I don't believe that sending kids to daycare means the kids are not being raised by their parents anymore.
With all due respect, it doesn't really matter whether or not you "believe" it, it's a logical tautology. If you take 2 children and send one off to spend 8 hours a day with a stranger, and the other spends those 8 hours a day with a parent, then obviously the latter child is spending more time with a parent, and an argument can be made that the former child is being raised by a stranger.
The reality is, when a child spends his days in daycare, the parents are going to miss a lot of major milestones. His first words, his first steps, the first time he reads - the things that parents claim are the achievements that drove them to want to have children in the first place. Instead of achieving those accomplishments with a parent, the child will instead be celebrating those victories with some minimum-wage babysitter.
We believe it is better for our child to have a happy mom than a grumpy stay at home mom.
I'm trying really
hard to be diplomatic and civil about this, but again, with all due respect, if you were not emotionally prepared for the ups and downs of parenthood, maybe you shouldn't have had children in the first place. Raising kids is hard, but that doesn't make it right to just slough the job off onto someone else. The child will suffer for it. The statistics bear this out. If you look at the proportion of prison inmates and drug addicts who came from broken or absentee parent households (such as those where both parents worked), it's dramatically higher than the general population.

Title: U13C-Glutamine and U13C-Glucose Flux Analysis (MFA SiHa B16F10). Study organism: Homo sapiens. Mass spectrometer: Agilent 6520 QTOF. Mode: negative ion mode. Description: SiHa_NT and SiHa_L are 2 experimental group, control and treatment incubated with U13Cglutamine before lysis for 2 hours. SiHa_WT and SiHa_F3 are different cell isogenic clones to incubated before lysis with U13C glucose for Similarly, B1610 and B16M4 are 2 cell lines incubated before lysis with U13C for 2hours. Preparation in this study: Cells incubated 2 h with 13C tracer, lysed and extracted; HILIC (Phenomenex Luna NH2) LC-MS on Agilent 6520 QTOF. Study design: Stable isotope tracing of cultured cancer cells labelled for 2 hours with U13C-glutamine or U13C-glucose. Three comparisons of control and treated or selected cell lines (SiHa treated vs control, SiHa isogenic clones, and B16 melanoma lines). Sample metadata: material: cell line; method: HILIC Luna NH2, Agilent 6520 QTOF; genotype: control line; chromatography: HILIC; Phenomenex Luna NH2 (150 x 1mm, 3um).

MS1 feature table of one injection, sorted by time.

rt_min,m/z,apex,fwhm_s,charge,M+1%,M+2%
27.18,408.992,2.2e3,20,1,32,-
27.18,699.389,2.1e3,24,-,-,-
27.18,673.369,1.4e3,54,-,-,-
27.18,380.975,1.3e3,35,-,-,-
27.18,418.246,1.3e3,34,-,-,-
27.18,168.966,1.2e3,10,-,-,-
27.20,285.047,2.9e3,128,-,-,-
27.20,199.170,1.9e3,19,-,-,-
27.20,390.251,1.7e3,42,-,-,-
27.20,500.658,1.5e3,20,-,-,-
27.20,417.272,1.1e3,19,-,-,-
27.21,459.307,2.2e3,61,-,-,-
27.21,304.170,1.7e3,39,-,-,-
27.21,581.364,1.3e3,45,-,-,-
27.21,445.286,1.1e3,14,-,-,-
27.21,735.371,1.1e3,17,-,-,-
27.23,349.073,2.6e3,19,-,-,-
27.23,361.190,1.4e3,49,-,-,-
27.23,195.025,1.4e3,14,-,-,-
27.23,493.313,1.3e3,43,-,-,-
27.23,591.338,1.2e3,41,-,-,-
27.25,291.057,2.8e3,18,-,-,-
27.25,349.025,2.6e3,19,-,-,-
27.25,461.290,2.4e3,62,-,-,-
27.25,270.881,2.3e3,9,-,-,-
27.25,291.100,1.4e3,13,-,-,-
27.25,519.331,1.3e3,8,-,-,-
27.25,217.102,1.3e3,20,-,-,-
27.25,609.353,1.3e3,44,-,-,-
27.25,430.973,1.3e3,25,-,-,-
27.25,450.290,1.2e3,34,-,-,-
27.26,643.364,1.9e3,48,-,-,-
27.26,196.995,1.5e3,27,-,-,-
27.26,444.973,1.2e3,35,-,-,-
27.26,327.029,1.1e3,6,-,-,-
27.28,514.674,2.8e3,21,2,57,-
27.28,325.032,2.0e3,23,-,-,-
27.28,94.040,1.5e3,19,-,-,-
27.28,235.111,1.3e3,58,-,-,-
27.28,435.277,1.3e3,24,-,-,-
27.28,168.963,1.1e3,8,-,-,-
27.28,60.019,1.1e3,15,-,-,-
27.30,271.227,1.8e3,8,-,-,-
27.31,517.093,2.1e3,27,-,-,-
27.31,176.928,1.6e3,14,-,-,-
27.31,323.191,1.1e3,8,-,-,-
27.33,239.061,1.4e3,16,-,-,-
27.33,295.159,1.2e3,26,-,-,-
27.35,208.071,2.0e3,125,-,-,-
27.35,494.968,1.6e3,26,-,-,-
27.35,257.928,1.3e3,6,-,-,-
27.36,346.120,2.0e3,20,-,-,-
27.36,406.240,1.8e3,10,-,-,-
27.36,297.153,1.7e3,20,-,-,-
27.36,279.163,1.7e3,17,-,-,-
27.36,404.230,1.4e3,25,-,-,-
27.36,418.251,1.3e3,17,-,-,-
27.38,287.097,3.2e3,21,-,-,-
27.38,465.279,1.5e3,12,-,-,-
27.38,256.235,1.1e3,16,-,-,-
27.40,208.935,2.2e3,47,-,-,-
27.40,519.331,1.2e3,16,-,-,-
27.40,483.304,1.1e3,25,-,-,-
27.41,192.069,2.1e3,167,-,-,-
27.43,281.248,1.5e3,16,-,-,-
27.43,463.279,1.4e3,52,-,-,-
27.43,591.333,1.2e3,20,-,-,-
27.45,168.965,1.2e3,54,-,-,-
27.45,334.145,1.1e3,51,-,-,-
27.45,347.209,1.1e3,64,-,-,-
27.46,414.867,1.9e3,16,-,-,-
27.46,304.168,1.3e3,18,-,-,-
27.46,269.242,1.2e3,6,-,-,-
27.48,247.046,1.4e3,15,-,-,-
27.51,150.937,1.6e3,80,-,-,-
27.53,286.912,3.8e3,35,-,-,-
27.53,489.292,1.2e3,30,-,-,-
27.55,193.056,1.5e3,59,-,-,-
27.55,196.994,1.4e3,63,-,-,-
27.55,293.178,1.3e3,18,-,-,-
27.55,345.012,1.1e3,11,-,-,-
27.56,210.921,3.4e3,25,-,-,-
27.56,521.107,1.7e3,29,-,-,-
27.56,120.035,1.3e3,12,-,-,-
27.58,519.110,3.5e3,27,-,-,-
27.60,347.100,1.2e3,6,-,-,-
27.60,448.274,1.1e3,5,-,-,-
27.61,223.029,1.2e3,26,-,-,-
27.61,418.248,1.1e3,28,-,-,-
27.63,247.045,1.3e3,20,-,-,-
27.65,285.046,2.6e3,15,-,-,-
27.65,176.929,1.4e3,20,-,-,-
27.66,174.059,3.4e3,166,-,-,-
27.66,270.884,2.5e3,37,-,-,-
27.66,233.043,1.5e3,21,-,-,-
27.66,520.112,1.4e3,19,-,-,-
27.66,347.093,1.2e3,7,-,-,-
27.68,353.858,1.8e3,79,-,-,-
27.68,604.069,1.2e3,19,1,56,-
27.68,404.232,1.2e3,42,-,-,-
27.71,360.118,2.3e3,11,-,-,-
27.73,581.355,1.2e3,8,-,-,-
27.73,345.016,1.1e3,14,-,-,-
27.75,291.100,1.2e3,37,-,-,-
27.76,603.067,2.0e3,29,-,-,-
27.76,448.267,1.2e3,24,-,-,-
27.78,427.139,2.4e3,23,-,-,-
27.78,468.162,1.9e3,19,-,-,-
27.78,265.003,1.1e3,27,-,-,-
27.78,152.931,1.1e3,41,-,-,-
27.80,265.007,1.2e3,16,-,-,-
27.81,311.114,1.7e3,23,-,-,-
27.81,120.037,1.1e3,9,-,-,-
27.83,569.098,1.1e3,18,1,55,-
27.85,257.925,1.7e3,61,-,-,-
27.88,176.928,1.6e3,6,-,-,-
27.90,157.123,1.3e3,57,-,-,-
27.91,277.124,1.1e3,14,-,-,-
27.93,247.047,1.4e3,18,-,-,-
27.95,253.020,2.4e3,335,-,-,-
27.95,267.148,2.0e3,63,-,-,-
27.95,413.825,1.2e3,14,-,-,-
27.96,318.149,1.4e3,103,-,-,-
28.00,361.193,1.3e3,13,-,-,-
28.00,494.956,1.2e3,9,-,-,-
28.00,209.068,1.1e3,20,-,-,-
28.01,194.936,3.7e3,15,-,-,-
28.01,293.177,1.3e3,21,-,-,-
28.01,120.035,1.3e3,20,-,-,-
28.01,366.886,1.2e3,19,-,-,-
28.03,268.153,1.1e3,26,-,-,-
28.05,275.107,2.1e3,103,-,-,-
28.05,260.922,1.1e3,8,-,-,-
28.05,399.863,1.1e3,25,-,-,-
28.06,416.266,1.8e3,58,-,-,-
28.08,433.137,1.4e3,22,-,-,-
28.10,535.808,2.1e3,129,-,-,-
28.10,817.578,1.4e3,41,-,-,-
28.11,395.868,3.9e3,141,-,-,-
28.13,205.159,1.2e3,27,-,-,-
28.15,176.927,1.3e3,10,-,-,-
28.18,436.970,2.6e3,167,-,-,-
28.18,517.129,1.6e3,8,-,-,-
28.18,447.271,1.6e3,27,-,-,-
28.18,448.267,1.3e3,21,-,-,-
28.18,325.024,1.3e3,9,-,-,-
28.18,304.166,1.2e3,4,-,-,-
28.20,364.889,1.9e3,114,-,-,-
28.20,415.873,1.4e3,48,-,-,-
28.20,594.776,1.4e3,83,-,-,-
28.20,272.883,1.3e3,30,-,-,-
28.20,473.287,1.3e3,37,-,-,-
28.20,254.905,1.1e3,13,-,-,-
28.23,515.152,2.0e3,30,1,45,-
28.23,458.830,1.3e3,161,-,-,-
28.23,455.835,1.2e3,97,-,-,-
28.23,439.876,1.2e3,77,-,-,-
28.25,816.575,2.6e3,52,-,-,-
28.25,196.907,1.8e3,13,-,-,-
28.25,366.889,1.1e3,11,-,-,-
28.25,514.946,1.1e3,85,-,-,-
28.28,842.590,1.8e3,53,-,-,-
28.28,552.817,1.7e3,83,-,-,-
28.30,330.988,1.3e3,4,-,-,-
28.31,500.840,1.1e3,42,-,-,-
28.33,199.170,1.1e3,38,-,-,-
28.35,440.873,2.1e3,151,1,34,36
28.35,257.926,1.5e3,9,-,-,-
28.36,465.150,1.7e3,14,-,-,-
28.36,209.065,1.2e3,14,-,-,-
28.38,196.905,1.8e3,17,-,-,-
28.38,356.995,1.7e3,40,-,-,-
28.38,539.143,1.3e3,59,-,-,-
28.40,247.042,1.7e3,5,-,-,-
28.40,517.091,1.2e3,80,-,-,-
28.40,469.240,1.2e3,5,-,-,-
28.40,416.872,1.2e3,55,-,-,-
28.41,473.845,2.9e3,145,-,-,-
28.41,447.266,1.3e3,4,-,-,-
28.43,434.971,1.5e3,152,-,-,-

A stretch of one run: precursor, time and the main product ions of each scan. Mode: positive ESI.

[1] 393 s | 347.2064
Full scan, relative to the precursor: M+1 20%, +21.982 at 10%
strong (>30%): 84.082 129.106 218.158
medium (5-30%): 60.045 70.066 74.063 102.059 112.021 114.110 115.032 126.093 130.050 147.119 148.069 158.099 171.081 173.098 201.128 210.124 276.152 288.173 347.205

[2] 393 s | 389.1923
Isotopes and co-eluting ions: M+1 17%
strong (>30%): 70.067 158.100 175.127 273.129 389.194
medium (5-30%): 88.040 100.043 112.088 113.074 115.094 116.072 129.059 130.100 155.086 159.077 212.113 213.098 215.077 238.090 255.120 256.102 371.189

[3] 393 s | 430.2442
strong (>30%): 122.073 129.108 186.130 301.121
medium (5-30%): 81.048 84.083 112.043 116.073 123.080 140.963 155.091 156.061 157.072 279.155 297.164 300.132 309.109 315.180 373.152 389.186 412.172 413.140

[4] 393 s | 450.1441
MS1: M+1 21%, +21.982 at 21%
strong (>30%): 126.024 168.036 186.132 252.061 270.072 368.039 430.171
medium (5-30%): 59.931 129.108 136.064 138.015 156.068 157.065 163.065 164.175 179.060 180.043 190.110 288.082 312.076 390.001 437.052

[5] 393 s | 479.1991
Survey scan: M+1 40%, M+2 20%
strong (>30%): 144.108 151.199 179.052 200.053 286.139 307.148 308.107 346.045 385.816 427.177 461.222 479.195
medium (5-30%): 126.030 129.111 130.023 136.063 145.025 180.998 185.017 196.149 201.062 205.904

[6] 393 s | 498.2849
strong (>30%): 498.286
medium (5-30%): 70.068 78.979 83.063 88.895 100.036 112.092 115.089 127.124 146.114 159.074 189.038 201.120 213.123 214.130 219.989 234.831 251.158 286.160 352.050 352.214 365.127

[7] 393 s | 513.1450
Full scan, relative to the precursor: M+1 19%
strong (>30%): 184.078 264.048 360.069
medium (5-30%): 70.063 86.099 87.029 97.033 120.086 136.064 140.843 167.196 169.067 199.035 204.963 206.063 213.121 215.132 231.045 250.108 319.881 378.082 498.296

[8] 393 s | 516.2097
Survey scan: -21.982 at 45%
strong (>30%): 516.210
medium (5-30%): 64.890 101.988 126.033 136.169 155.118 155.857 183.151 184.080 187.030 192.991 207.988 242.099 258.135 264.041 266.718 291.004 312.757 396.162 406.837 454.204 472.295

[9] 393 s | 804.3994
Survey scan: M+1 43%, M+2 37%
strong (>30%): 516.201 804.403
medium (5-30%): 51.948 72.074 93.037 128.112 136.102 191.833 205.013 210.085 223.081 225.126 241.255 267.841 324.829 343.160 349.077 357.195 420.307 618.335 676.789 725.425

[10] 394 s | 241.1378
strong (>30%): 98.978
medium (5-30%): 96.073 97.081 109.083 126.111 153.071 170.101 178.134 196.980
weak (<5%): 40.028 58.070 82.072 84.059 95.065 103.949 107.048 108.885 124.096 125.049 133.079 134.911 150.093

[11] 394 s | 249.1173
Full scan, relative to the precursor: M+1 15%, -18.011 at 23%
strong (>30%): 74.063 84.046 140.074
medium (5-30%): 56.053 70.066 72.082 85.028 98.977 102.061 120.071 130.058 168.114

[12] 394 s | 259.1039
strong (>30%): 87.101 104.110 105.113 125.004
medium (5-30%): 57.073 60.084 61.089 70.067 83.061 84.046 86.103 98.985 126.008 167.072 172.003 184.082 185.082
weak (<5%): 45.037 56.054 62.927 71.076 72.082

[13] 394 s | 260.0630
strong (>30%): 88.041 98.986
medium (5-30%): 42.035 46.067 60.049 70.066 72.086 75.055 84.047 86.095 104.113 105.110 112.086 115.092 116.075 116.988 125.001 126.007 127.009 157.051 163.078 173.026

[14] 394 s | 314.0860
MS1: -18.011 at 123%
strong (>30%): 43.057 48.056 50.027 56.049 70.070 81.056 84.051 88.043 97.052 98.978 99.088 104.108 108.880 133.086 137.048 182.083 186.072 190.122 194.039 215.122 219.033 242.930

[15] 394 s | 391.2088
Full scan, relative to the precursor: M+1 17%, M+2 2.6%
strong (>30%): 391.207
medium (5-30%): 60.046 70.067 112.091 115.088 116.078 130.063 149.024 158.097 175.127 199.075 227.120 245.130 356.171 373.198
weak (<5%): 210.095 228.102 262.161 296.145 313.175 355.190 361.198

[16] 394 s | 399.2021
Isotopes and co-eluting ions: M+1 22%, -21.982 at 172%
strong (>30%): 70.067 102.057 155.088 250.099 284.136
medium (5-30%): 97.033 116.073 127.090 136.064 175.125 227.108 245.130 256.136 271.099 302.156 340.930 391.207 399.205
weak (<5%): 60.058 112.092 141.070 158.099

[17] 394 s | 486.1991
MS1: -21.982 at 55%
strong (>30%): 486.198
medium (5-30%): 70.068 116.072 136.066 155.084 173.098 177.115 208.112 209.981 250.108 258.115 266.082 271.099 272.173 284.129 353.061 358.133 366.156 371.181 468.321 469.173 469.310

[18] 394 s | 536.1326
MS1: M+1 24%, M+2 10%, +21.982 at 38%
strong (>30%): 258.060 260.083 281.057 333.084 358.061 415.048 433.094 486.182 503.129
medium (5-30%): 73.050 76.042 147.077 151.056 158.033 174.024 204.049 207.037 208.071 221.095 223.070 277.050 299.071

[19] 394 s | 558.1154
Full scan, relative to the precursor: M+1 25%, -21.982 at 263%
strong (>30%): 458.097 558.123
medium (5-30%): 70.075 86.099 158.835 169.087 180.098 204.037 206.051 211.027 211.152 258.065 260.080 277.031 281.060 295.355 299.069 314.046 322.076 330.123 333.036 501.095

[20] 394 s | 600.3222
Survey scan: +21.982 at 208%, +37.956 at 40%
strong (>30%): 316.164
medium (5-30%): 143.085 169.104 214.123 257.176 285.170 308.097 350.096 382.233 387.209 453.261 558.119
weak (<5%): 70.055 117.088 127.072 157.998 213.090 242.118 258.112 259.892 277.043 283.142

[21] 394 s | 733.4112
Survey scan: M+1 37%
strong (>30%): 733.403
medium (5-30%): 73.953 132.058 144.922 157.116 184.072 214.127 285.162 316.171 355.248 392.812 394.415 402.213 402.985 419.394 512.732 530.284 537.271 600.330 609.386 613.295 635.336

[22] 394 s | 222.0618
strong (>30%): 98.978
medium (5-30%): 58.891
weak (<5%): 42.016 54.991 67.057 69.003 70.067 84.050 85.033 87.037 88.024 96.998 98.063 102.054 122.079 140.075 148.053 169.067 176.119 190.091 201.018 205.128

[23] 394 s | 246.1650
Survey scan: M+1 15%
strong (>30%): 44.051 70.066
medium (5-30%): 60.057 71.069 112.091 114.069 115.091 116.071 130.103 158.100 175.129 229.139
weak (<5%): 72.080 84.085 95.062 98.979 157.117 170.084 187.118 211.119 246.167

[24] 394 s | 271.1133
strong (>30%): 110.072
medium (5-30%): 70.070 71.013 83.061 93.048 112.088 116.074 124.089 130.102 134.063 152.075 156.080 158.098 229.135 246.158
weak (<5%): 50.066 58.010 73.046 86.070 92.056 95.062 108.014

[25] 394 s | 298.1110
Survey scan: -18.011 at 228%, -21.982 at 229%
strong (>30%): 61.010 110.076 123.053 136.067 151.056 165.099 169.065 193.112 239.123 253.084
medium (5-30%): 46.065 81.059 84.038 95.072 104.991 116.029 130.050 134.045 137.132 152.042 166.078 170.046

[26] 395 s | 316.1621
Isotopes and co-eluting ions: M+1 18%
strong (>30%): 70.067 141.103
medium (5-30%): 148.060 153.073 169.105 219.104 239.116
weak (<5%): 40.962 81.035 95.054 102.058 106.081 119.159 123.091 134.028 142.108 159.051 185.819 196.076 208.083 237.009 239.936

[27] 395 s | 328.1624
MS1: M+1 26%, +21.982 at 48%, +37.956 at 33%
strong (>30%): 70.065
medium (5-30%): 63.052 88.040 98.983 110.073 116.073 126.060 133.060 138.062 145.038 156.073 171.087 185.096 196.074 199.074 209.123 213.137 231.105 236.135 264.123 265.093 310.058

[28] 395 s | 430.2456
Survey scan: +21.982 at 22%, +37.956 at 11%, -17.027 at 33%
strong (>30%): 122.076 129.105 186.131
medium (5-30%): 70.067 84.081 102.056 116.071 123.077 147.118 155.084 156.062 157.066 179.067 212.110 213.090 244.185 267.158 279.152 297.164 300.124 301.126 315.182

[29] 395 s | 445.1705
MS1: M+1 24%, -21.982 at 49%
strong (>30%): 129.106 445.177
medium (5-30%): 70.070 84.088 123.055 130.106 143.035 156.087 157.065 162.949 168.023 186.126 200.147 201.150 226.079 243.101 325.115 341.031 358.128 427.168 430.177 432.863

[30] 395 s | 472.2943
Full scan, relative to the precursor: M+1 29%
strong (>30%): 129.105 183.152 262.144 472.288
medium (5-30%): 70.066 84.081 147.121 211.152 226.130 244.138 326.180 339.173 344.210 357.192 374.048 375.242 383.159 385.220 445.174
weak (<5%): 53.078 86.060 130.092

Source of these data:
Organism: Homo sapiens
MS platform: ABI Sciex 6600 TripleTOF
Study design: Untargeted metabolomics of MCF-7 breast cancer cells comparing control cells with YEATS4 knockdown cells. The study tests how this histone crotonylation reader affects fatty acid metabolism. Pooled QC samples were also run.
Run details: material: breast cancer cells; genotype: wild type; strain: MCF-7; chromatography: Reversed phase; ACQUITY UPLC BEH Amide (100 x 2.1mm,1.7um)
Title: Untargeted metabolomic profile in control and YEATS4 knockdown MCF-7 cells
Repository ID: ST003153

The ideal situation is to have one parent stay home and raise the child, while the other works. This is the undeniable conclusion of pretty much every study, every child psychologist, and every statistical analysis on the subject. The best argument people can make for daycare is that "it's not that bad," which is an implicit acknowledgement that the alternative (having the child be raised by a parent) would be better.
Obviously, in many cases, this isn't possible, and I certainly do not mean to malign single mothers (or single fathers) trying to make the best of a bad situation. But when parents have such an enormous income (as you do) and have the capability of providing their child with the best environment, and make a conscious choice not
to, it just seems selfish to me. Again, I apologize, it's not my place to judge, I'm just speaking my mind here. You're going to do what you're going to do, it's your life and your child. I just hope you understand the increased risks you're inviting into your child's life, for the sake of a little extra cash in your pocket.